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City sues architects of Tropicana renovations

After being sued by its prime contractor for the Tropicana Field renovation, the city has turned around and sued the project's architects.

Attorneys for the city contend that architectural plans led to any delays and cost overruns the contractor encountered.

The city filed the so-called third party complaint against the Tampa-based architectural firm DLR Group Inc., formerly Lescher & Mahoney, in Pinellas-Pasco Circuit Court last week.

Neither members of the firm nor their legal counsel could be reached for comment, but the existing 11-month-old suit between city and contractor has described how the architectural plans were at the root of their legal and financial disagreement.

Atlanta-based Beers Construction Co. sued St. Petersburg in September 1998, contending that the city's failure to follow the terms of its $9.44-million construction contract with Beers had cost the company an extra $2.8-million.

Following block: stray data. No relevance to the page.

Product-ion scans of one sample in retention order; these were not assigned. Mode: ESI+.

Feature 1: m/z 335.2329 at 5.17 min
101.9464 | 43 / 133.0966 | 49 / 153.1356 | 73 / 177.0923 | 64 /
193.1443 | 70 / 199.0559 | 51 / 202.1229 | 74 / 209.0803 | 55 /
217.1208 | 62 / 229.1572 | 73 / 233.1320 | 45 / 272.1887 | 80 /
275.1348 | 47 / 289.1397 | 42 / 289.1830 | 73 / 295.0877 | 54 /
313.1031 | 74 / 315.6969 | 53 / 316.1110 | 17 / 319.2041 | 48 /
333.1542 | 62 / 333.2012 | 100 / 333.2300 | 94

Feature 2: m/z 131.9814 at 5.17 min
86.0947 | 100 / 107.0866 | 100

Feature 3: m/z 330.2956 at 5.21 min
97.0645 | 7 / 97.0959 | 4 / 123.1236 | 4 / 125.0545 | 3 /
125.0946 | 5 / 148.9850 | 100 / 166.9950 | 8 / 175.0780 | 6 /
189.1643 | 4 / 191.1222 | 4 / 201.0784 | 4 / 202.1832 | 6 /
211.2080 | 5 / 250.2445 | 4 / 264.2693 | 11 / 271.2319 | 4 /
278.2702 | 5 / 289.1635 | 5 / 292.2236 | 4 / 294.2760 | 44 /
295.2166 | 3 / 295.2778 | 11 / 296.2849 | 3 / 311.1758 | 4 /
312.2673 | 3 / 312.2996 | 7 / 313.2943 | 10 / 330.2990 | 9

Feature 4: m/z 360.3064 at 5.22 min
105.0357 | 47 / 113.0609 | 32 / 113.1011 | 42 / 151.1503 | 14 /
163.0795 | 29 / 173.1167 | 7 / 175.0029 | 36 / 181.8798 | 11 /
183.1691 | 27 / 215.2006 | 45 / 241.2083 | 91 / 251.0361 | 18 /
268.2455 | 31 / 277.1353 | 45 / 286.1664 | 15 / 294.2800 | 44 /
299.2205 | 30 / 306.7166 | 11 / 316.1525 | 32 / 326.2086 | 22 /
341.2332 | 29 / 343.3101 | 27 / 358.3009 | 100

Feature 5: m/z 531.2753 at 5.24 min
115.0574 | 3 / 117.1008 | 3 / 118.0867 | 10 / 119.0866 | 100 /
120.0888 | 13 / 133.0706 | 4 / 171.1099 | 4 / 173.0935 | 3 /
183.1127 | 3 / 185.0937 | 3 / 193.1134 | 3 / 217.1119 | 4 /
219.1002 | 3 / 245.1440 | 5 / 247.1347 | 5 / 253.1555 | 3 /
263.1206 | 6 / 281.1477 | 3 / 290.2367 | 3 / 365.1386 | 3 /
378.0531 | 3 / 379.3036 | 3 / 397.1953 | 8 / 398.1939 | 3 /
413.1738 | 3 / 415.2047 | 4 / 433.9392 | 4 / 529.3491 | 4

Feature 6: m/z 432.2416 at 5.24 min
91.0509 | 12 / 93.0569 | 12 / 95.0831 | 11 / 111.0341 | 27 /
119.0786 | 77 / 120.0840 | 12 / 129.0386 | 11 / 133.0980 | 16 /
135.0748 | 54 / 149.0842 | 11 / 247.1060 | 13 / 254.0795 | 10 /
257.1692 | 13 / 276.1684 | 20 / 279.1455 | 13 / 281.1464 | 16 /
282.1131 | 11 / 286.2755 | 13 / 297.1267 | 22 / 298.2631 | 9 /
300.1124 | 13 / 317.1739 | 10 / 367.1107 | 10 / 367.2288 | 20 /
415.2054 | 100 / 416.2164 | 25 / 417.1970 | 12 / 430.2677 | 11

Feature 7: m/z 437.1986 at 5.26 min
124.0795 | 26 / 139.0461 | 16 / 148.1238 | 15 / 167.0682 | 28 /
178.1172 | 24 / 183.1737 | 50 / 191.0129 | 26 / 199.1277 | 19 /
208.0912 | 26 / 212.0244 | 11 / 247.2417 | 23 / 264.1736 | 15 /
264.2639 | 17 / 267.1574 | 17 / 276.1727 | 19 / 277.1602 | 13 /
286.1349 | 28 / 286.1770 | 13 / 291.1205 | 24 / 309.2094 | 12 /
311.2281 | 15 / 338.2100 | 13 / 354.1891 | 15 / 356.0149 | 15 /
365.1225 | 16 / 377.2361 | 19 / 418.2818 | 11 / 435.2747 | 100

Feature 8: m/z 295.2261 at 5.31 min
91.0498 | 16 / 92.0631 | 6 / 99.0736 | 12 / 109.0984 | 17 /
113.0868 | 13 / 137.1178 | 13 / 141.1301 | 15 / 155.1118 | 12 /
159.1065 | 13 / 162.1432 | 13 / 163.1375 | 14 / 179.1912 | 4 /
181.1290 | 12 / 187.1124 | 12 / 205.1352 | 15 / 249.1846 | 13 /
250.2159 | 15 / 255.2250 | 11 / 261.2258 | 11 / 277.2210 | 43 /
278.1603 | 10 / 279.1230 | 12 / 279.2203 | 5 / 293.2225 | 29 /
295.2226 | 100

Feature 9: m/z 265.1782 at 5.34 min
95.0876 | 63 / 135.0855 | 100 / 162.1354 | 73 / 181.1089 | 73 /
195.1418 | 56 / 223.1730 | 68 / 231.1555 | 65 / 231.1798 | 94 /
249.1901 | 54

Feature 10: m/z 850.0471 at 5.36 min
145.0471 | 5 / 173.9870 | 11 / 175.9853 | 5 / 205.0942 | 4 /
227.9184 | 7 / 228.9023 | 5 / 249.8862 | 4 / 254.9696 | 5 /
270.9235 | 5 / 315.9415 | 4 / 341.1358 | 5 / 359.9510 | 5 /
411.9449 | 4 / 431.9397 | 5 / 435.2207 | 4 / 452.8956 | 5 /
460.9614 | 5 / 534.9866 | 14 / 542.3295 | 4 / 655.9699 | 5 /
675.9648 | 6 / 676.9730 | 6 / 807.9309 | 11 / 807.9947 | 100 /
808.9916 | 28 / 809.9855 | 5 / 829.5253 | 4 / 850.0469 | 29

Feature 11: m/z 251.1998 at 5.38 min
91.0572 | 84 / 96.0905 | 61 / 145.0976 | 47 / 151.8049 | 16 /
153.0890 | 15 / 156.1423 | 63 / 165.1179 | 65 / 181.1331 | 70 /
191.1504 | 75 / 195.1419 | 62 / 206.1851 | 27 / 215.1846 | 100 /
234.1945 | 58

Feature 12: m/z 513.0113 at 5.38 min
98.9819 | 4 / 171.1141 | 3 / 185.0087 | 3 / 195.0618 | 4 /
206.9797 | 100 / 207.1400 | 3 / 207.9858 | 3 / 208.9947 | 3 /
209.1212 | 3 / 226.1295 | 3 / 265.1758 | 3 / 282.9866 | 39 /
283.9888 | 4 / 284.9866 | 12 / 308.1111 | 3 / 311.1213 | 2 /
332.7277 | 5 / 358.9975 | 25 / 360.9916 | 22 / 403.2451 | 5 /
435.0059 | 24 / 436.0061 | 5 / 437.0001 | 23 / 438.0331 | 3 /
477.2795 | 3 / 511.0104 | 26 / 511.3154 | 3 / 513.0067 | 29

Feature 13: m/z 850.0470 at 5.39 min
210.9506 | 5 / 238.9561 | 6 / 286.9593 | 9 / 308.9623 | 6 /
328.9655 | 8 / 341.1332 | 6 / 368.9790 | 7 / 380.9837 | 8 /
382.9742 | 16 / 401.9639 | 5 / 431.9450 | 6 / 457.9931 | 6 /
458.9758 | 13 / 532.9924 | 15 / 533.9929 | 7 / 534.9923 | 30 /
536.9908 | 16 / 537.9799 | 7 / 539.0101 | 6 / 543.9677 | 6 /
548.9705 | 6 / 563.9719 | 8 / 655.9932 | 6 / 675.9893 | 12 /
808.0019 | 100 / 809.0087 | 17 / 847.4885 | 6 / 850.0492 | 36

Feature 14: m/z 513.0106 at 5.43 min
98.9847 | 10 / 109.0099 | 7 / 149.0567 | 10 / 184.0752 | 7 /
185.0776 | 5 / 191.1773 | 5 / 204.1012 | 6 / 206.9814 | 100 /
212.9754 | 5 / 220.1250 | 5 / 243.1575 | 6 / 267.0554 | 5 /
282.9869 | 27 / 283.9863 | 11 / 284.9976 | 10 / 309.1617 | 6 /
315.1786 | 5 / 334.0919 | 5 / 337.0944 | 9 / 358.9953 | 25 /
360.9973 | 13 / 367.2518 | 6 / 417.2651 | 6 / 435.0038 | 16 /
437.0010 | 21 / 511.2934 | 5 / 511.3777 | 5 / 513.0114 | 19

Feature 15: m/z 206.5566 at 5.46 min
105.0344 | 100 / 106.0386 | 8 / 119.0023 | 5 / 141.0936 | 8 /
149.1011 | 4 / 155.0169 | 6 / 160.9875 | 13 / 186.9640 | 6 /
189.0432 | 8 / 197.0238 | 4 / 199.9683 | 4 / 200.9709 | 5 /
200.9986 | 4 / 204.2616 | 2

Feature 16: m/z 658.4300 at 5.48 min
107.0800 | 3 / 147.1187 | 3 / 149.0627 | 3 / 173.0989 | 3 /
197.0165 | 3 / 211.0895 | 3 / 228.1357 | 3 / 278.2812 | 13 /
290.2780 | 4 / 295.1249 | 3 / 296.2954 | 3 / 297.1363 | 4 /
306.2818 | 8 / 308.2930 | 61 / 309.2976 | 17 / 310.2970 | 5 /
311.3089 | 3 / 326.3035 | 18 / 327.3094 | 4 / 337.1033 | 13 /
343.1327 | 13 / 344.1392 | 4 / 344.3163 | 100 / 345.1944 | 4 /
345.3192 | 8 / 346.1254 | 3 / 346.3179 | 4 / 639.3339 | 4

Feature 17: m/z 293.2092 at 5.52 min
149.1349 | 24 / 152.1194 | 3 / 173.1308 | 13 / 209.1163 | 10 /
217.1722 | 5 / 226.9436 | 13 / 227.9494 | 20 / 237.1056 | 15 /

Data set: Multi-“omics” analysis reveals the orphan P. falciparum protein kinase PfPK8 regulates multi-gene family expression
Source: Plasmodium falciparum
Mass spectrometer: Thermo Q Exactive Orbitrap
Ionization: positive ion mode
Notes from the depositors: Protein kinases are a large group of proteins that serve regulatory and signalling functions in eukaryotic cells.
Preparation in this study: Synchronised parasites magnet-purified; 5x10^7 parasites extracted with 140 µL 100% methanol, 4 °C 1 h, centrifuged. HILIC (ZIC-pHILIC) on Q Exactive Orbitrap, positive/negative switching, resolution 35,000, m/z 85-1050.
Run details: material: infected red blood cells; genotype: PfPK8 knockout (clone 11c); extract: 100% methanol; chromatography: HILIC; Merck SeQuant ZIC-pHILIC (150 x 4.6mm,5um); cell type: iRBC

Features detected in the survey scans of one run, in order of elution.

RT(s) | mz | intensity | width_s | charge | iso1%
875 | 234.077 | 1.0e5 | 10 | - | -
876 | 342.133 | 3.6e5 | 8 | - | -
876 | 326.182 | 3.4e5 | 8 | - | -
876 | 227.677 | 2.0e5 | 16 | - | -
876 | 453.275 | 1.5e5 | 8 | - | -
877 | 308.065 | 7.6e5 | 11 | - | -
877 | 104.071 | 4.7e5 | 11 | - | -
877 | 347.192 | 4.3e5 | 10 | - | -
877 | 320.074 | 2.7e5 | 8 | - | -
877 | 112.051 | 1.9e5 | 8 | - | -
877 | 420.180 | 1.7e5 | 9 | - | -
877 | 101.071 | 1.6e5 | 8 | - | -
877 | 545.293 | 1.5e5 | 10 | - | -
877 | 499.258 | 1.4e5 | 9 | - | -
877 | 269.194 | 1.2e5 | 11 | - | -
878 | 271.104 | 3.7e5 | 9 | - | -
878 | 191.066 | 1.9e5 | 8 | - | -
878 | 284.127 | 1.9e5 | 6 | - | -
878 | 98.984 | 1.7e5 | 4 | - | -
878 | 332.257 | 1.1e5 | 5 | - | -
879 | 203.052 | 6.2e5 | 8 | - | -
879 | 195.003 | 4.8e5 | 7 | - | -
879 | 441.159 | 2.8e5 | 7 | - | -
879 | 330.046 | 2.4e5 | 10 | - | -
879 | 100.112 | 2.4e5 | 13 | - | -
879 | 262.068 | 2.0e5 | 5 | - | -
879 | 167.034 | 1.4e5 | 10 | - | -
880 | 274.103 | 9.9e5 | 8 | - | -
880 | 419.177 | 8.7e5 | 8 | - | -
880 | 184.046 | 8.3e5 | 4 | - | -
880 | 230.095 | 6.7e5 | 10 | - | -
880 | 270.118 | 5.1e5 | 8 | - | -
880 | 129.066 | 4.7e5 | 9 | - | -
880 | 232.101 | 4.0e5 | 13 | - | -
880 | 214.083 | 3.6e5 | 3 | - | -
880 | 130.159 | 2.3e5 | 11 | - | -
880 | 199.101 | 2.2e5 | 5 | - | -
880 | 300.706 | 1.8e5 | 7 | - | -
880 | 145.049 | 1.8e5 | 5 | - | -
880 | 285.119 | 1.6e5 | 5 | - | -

Beers' 1998 suit contends that the city had given Beers faulty plans. The company's plans for the $80-million project differed from the plans provided the steel installers, for example, and their plans incorrectly sited important items such as escalators and elevator shafts. Their plans also did not agree with the actual conditions Beers' personnel said they found at the Tropicana work site.

The third-party lawsuit is not surprising, said Stephen O. Cole, a Clearwater attorney representing Beers.

"It's common for the principal players to be drawn into these actions. We view this as an expected development," he said. "It's consistent with our view that the project was delayed and encumbered by virtue of the plans and the planning."

The city had hired Lescher & Mahoney in 1995 to design the renovations for city-owned Tropicana Field to make the domed stadium suitable for Major League Baseball and its new tenants, the expansion-team Tampa Bay Devil Rays. The stadium opened in time for the beginning of the 1998 season, but numerous construction problems plagued the facility for months.

Now, in the third-party suit just filed, the city is alleging that if it did provide inaccurate plans, it was only because "DLR breached, and otherwise defaulted on, its contract with the city by failing to properly design, coordinate and prepare construction documents for the project, thereby damaging plaintiff" Beers.

As for the amount of financial damage allegedly incurred by the city, the new suit states that those calculations will be made by the time the case goes to trial.